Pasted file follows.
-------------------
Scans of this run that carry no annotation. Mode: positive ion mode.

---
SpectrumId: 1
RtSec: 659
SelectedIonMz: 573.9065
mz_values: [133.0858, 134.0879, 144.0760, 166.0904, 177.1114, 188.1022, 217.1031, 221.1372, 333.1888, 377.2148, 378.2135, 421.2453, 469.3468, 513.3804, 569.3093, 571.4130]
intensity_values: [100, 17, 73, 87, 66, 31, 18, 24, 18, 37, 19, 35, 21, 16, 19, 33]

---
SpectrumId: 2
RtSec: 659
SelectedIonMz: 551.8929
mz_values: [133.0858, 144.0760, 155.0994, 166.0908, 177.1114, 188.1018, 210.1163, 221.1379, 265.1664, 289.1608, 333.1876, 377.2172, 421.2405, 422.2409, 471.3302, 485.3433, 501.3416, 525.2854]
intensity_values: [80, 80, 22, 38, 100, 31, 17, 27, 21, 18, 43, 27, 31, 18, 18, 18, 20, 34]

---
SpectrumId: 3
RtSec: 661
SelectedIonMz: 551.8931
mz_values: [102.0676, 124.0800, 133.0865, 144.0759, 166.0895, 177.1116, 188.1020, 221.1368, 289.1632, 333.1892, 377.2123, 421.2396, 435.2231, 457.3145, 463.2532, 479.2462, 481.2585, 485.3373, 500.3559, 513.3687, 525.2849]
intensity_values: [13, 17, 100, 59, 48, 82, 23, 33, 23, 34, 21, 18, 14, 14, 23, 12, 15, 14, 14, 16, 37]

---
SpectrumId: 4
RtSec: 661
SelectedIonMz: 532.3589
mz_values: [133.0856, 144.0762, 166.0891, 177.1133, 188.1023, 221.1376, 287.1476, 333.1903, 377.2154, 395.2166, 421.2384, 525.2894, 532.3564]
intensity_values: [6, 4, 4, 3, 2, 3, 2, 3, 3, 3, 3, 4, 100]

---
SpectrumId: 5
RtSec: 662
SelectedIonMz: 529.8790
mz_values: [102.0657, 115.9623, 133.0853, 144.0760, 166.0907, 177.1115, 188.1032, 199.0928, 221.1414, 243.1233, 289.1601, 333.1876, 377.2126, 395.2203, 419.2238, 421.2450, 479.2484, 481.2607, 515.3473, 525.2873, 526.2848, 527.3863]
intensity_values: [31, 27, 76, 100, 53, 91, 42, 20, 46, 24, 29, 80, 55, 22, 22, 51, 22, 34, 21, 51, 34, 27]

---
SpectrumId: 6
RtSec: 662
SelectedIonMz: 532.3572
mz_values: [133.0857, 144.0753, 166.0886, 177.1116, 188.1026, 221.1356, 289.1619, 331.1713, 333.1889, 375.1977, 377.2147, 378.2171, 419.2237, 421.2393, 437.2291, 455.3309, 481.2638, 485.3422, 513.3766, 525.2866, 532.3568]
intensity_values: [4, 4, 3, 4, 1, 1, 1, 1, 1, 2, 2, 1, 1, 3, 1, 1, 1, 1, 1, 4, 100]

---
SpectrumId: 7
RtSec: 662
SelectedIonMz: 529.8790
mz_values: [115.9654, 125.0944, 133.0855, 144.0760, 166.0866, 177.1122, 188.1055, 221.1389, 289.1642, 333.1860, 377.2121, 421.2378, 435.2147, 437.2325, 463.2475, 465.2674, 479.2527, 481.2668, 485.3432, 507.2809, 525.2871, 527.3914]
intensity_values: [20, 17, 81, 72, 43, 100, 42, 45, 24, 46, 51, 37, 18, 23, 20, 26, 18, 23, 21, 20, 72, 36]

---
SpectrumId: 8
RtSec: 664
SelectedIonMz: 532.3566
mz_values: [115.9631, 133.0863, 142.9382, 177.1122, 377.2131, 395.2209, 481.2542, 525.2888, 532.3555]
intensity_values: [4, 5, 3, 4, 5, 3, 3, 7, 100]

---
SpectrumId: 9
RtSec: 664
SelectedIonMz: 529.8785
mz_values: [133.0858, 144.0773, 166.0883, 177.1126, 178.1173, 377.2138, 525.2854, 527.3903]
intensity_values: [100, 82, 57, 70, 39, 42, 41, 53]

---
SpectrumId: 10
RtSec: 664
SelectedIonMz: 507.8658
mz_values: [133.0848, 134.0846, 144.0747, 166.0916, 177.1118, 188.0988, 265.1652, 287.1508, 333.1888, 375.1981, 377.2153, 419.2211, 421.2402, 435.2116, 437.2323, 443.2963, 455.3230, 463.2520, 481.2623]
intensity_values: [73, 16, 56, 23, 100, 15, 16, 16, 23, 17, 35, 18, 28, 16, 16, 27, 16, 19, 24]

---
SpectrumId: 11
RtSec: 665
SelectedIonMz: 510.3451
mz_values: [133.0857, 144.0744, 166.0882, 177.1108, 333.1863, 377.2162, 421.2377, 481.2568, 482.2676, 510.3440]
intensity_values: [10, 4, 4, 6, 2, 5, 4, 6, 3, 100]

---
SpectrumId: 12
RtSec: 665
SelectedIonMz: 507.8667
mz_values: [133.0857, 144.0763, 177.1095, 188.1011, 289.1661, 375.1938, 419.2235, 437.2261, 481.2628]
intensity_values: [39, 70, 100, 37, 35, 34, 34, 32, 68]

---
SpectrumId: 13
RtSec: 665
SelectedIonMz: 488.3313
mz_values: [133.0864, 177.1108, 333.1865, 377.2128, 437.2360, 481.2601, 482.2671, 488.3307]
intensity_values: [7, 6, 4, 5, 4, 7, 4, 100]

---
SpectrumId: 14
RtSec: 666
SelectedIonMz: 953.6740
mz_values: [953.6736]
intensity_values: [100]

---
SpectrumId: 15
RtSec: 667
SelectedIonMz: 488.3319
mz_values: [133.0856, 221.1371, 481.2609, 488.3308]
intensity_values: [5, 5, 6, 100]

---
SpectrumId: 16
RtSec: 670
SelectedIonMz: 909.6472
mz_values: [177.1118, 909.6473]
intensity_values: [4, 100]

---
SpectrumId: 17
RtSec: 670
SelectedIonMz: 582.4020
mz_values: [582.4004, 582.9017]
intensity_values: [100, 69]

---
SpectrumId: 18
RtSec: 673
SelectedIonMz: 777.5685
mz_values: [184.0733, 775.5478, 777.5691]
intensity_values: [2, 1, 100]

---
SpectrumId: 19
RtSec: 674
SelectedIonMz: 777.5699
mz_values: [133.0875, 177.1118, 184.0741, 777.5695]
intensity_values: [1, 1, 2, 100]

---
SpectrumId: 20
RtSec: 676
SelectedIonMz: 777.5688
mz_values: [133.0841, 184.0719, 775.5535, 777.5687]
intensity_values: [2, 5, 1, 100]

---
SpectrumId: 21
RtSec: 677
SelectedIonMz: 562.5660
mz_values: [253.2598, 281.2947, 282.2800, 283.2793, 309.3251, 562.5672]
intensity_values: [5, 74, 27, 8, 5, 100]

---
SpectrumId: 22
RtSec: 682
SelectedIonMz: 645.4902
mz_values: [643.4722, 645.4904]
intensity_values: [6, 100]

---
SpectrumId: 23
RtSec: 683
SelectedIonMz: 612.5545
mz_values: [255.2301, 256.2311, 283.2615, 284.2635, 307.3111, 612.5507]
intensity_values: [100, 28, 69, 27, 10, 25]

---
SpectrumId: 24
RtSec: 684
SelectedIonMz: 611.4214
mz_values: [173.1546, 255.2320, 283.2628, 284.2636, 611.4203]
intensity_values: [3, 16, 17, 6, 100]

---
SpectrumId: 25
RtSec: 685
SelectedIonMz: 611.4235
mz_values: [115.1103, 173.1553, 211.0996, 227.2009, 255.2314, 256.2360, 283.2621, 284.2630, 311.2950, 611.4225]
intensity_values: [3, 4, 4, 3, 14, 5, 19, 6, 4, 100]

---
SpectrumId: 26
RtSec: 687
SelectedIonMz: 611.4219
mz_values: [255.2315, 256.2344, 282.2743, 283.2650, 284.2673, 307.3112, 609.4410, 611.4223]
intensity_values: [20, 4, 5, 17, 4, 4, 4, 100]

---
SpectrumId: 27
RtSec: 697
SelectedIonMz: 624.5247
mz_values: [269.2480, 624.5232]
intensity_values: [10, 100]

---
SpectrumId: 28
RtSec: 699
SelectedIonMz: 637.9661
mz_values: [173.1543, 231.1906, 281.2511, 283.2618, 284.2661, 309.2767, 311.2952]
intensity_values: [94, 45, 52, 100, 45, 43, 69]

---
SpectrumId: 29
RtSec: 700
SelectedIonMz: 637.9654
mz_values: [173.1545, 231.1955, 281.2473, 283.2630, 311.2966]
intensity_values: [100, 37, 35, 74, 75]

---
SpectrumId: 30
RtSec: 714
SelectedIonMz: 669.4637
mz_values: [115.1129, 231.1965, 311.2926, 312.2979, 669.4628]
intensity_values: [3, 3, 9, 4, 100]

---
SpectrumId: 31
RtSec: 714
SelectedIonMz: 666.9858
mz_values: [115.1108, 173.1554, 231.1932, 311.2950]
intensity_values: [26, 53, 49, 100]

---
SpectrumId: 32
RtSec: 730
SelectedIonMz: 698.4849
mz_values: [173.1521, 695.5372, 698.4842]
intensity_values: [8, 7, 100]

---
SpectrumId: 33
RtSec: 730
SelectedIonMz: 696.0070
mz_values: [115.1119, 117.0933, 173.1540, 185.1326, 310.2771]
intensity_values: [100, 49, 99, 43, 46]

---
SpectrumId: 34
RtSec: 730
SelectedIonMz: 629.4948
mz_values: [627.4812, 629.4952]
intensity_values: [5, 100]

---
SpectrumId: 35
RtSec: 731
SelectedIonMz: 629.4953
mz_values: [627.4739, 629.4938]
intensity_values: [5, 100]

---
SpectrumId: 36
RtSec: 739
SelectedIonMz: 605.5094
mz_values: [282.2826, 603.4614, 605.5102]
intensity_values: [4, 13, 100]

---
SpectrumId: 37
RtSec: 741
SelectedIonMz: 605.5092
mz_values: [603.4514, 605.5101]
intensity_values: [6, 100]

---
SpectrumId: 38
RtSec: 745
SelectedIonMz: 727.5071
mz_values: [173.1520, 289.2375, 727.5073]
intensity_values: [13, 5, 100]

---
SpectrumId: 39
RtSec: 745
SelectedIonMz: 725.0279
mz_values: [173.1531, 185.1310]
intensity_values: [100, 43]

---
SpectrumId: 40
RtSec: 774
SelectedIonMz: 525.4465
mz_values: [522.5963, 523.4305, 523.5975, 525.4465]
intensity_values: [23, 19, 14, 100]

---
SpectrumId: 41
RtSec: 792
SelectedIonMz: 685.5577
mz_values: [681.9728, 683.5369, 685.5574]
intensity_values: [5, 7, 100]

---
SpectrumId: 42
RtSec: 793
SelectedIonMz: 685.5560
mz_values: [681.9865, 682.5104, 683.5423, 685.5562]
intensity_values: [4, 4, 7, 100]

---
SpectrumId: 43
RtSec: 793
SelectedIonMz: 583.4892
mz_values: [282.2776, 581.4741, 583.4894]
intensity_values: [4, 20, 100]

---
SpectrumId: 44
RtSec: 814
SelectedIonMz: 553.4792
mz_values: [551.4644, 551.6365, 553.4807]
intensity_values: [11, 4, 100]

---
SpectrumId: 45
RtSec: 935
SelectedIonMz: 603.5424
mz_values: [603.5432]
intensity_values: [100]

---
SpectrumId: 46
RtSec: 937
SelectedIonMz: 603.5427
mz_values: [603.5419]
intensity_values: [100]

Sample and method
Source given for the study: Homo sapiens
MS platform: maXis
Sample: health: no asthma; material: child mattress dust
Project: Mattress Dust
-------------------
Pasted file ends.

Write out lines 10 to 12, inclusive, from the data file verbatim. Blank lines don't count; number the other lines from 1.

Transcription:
RtSec: 659
SelectedIonMz: 551.8929
mz_values: [133.0858, 144.0760, 155.0994, 166.0908, 177.1114, 188.1018, 210.1163, 221.1379, 265.1664, 289.1608, 333.1876, 377.2172, 421.2405, 422.2409, 471.3302, 485.3433, 501.3416, 525.2854]